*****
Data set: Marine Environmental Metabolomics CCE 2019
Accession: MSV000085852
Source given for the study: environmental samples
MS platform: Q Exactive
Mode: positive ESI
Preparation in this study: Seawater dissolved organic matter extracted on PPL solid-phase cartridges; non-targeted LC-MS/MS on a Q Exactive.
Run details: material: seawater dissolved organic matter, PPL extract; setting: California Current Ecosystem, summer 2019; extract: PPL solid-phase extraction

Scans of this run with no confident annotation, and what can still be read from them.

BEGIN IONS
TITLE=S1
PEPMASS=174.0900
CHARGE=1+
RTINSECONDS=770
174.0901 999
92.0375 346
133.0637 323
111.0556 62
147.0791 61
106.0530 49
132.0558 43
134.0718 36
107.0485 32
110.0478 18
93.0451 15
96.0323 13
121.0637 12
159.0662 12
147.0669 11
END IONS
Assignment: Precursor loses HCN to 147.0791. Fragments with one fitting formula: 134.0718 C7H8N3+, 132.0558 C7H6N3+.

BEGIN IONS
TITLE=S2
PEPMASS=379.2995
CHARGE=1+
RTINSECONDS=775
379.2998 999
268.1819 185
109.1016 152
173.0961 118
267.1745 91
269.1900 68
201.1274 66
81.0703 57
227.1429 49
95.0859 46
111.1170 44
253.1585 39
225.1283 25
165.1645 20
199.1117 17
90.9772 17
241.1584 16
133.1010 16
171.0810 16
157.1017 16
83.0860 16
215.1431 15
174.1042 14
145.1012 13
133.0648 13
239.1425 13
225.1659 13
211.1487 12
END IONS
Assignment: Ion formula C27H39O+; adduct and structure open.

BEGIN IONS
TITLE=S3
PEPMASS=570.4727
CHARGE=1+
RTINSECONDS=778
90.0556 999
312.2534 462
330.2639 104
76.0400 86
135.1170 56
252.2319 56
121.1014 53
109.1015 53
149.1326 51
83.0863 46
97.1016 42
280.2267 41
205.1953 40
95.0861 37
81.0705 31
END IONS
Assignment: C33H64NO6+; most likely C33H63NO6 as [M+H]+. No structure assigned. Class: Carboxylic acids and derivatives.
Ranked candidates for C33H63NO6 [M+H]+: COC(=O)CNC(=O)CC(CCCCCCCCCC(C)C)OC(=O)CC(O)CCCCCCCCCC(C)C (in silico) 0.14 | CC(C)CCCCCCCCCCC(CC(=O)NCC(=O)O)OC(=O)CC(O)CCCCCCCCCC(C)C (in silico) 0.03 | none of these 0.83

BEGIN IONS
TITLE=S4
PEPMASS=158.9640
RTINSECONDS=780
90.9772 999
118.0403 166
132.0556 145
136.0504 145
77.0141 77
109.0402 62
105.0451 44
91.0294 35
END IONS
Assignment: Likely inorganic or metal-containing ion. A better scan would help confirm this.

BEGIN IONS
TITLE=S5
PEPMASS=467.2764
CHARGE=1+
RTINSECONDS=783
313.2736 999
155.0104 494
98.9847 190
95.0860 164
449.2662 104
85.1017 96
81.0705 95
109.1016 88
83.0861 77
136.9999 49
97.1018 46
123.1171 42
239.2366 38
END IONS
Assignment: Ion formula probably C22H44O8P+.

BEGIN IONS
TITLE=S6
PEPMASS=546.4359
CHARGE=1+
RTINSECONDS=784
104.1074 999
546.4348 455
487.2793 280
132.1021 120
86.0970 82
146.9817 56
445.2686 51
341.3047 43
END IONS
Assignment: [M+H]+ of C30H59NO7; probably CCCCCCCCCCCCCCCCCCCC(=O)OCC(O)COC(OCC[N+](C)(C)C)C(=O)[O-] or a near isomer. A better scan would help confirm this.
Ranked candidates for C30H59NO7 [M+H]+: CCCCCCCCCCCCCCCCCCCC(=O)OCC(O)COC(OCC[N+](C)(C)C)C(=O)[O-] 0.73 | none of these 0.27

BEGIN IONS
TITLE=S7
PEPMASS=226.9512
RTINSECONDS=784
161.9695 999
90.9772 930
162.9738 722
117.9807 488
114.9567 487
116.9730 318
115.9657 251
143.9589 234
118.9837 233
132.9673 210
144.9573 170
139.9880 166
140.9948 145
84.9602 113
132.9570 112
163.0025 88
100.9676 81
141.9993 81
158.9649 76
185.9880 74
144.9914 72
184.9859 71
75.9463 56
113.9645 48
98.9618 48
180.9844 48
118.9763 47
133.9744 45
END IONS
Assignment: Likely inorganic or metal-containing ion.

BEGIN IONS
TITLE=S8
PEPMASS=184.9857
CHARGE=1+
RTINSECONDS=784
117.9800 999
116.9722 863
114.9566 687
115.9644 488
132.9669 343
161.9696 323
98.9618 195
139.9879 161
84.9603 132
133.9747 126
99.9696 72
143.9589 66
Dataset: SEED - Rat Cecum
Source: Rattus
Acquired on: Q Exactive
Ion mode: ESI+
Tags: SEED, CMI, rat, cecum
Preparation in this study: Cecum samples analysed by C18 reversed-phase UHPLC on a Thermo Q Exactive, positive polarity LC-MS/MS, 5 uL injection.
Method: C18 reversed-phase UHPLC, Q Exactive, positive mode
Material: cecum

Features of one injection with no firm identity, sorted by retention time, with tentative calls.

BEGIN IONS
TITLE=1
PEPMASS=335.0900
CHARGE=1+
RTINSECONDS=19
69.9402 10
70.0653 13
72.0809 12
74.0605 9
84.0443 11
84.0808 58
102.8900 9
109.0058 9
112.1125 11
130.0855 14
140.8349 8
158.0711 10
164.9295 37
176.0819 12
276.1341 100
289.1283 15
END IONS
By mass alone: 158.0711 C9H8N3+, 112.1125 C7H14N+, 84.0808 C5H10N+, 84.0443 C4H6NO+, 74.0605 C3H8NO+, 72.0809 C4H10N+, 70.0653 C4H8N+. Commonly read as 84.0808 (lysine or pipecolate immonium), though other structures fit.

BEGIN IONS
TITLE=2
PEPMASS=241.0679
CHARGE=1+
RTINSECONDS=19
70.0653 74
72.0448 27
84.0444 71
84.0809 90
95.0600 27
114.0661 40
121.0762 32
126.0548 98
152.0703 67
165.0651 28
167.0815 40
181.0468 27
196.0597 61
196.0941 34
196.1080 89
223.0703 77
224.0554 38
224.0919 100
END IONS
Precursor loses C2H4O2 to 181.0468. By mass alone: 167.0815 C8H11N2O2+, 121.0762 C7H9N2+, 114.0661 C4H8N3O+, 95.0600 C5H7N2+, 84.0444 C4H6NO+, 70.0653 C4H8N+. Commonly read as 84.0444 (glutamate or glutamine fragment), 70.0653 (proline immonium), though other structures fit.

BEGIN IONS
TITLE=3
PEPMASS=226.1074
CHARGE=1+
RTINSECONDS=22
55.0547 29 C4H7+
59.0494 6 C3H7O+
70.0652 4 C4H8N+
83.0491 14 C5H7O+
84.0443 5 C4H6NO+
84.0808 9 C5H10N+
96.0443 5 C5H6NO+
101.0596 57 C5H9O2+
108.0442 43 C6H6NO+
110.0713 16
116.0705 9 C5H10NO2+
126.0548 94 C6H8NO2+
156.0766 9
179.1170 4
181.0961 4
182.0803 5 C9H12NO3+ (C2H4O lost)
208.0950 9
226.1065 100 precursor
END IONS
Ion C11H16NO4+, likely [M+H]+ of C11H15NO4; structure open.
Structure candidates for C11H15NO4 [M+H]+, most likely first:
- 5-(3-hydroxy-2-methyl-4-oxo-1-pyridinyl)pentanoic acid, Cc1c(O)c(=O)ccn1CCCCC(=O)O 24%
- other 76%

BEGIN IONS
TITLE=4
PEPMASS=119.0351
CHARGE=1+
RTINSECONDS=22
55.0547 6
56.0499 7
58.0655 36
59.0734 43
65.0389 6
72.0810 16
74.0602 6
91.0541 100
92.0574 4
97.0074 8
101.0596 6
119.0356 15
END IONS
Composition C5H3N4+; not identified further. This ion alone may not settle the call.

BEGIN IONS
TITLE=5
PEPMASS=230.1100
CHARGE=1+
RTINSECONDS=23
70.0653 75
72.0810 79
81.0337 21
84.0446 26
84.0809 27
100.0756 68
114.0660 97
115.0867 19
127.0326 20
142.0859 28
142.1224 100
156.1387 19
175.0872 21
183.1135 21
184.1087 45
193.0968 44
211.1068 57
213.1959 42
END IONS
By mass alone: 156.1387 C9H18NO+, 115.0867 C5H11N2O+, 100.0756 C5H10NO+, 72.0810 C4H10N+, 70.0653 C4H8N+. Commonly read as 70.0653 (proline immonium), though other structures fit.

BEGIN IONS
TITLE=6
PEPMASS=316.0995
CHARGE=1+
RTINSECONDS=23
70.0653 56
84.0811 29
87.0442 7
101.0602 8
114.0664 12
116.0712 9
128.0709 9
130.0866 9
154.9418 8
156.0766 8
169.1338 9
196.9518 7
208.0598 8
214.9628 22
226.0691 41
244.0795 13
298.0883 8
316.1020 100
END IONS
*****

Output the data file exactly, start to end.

Data set: Marine Environmental Metabolomics CCE 2019
Accession: MSV000085852
Source given for the study: environmental samples
MS platform: Q Exactive
Mode: positive ESI
Preparation in this study: Seawater dissolved organic matter extracted on PPL solid-phase cartridges; non-targeted LC-MS/MS on a Q Exactive.
Run details: material: seawater dissolved organic matter, PPL extract; setting: California Current Ecosystem, summer 2019; extract: PPL solid-phase extraction

Scans of this run with no confident annotation, and what can still be read from them.

BEGIN IONS
TITLE=S1
PEPMASS=174.0900
CHARGE=1+
RTINSECONDS=770
174.0901 999
92.0375 346
133.0637 323
111.0556 62
147.0791 61
106.0530 49
132.0558 43
134.0718 36
107.0485 32
110.0478 18
93.0451 15
96.0323 13
121.0637 12
159.0662 12
147.0669 11
END IONS
Assignment: Precursor loses HCN to 147.0791. Fragments with one fitting formula: 134.0718 C7H8N3+, 132.0558 C7H6N3+.

BEGIN IONS
TITLE=S2
PEPMASS=379.2995
CHARGE=1+
RTINSECONDS=775
379.2998 999
268.1819 185
109.1016 152
173.0961 118
267.1745 91
269.1900 68
201.1274 66
81.0703 57
227.1429 49
95.0859 46
111.1170 44
253.1585 39
225.1283 25
165.1645 20
199.1117 17
90.9772 17
241.1584 16
133.1010 16
171.0810 16
157.1017 16
83.0860 16
215.1431 15
174.1042 14
145.1012 13
133.0648 13
239.1425 13
225.1659 13
211.1487 12
END IONS
Assignment: Ion formula C27H39O+; adduct and structure open.

BEGIN IONS
TITLE=S3
PEPMASS=570.4727
CHARGE=1+
RTINSECONDS=778
90.0556 999
312.2534 462
330.2639 104
76.0400 86
135.1170 56
252.2319 56
121.1014 53
109.1015 53
149.1326 51
83.0863 46
97.1016 42
280.2267 41
205.1953 40
95.0861 37
81.0705 31
END IONS
Assignment: C33H64NO6+; most likely C33H63NO6 as [M+H]+. No structure assigned. Class: Carboxylic acids and derivatives.
Ranked candidates for C33H63NO6 [M+H]+: COC(=O)CNC(=O)CC(CCCCCCCCCC(C)C)OC(=O)CC(O)CCCCCCCCCC(C)C (in silico) 0.14 | CC(C)CCCCCCCCCCC(CC(=O)NCC(=O)O)OC(=O)CC(O)CCCCCCCCCC(C)C (in silico) 0.03 | none of these 0.83

BEGIN IONS
TITLE=S4
PEPMASS=158.9640
RTINSECONDS=780
90.9772 999
118.0403 166
132.0556 145
136.0504 145
77.0141 77
109.0402 62
105.0451 44
91.0294 35
END IONS
Assignment: Likely inorganic or metal-containing ion. A better scan would help confirm this.

BEGIN IONS
TITLE=S5
PEPMASS=467.2764
CHARGE=1+
RTINSECONDS=783
313.2736 999
155.0104 494
98.9847 190
95.0860 164
449.2662 104
85.1017 96
81.0705 95
109.1016 88
83.0861 77
136.9999 49
97.1018 46
123.1171 42
239.2366 38
END IONS
Assignment: Ion formula probably C22H44O8P+.

BEGIN IONS
TITLE=S6
PEPMASS=546.4359
CHARGE=1+
RTINSECONDS=784
104.1074 999
546.4348 455
487.2793 280
132.1021 120
86.0970 82
146.9817 56
445.2686 51
341.3047 43
END IONS
Assignment: [M+H]+ of C30H59NO7; probably CCCCCCCCCCCCCCCCCCCC(=O)OCC(O)COC(OCC[N+](C)(C)C)C(=O)[O-] or a near isomer. A better scan would help confirm this.
Ranked candidates for C30H59NO7 [M+H]+: CCCCCCCCCCCCCCCCCCCC(=O)OCC(O)COC(OCC[N+](C)(C)C)C(=O)[O-] 0.73 | none of these 0.27

BEGIN IONS
TITLE=S7
PEPMASS=226.9512
RTINSECONDS=784
161.9695 999
90.9772 930
162.9738 722
117.9807 488
114.9567 487
116.9730 318
115.9657 251
143.9589 234
118.9837 233
132.9673 210
144.9573 170
139.9880 166
140.9948 145
84.9602 113
132.9570 112
163.0025 88
100.9676 81
141.9993 81
158.9649 76
185.9880 74
144.9914 72
184.9859 71
75.9463 56
113.9645 48
98.9618 48
180.9844 48
118.9763 47
133.9744 45
END IONS
Assignment: Likely inorganic or metal-containing ion.

BEGIN IONS
TITLE=S8
PEPMASS=184.9857
CHARGE=1+
RTINSECONDS=784
117.9800 999
116.9722 863
114.9566 687
115.9644 488
132.9669 343
161.9696 323
98.9618 195
139.9879 161
84.9603 132
133.9747 126
99.9696 72
143.9589 66
Dataset: SEED - Rat Cecum
Source: Rattus
Acquired on: Q Exactive
Ion mode: ESI+
Tags: SEED, CMI, rat, cecum
Preparation in this study: Cecum samples analysed by C18 reversed-phase UHPLC on a Thermo Q Exactive, positive polarity LC-MS/MS, 5 uL injection.
Method: C18 reversed-phase UHPLC, Q Exactive, positive mode
Material: cecum

Features of one injection with no firm identity, sorted by retention time, with tentative calls.

BEGIN IONS
TITLE=1
PEPMASS=335.0900
CHARGE=1+
RTINSECONDS=19
69.9402 10
70.0653 13
72.0809 12
74.0605 9
84.0443 11
84.0808 58
102.8900 9
109.0058 9
112.1125 11
130.0855 14
140.8349 8
158.0711 10
164.9295 37
176.0819 12
276.1341 100
289.1283 15
END IONS
By mass alone: 158.0711 C9H8N3+, 112.1125 C7H14N+, 84.0808 C5H10N+, 84.0443 C4H6NO+, 74.0605 C3H8NO+, 72.0809 C4H10N+, 70.0653 C4H8N+. Commonly read as 84.0808 (lysine or pipecolate immonium), though other structures fit.

BEGIN IONS
TITLE=2
PEPMASS=241.0679
CHARGE=1+
RTINSECONDS=19
70.0653 74
72.0448 27
84.0444 71
84.0809 90
95.0600 27
114.0661 40
121.0762 32
126.0548 98
152.0703 67
165.0651 28
167.0815 40
181.0468 27
196.0597 61
196.0941 34
196.1080 89
223.0703 77
224.0554 38
224.0919 100
END IONS
Precursor loses C2H4O2 to 181.0468. By mass alone: 167.0815 C8H11N2O2+, 121.0762 C7H9N2+, 114.0661 C4H8N3O+, 95.0600 C5H7N2+, 84.0444 C4H6NO+, 70.0653 C4H8N+. Commonly read as 84.0444 (glutamate or glutamine fragment), 70.0653 (proline immonium), though other structures fit.

BEGIN IONS
TITLE=3
PEPMASS=226.1074
CHARGE=1+
RTINSECONDS=22
55.0547 29 C4H7+
59.0494 6 C3H7O+
70.0652 4 C4H8N+
83.0491 14 C5H7O+
84.0443 5 C4H6NO+
84.0808 9 C5H10N+
96.0443 5 C5H6NO+
101.0596 57 C5H9O2+
108.0442 43 C6H6NO+
110.0713 16
116.0705 9 C5H10NO2+
126.0548 94 C6H8NO2+
156.0766 9
179.1170 4
181.0961 4
182.0803 5 C9H12NO3+ (C2H4O lost)
208.0950 9
226.1065 100 precursor
END IONS
Ion C11H16NO4+, likely [M+H]+ of C11H15NO4; structure open.
Structure candidates for C11H15NO4 [M+H]+, most likely first:
- 5-(3-hydroxy-2-methyl-4-oxo-1-pyridinyl)pentanoic acid, Cc1c(O)c(=O)ccn1CCCCC(=O)O 24%
- other 76%

BEGIN IONS
TITLE=4
PEPMASS=119.0351
CHARGE=1+
RTINSECONDS=22
55.0547 6
56.0499 7
58.0655 36
59.0734 43
65.0389 6
72.0810 16
74.0602 6
91.0541 100
92.0574 4
97.0074 8
101.0596 6
119.0356 15
END IONS
Composition C5H3N4+; not identified further. This ion alone may not settle the call.

BEGIN IONS
TITLE=5
PEPMASS=230.1100
CHARGE=1+
RTINSECONDS=23
70.0653 75
72.0810 79
81.0337 21
84.0446 26
84.0809 27
100.0756 68
114.0660 97
115.0867 19
127.0326 20
142.0859 28
142.1224 100
156.1387 19
175.0872 21
183.1135 21
184.1087 45
193.0968 44
211.1068 57
213.1959 42
END IONS
By mass alone: 156.1387 C9H18NO+, 115.0867 C5H11N2O+, 100.0756 C5H10NO+, 72.0810 C4H10N+, 70.0653 C4H8N+. Commonly read as 70.0653 (proline immonium), though other structures fit.

BEGIN IONS
TITLE=6
PEPMASS=316.0995
CHARGE=1+
RTINSECONDS=23
70.0653 56
84.0811 29
87.0442 7
101.0602 8
114.0664 12
116.0712 9
128.0709 9
130.0866 9
154.9418 8
156.0766 8
169.1338 9
196.9518 7
208.0598 8
214.9628 22
226.0691 41
244.0795 13
298.0883 8
316.1020 100
END IONS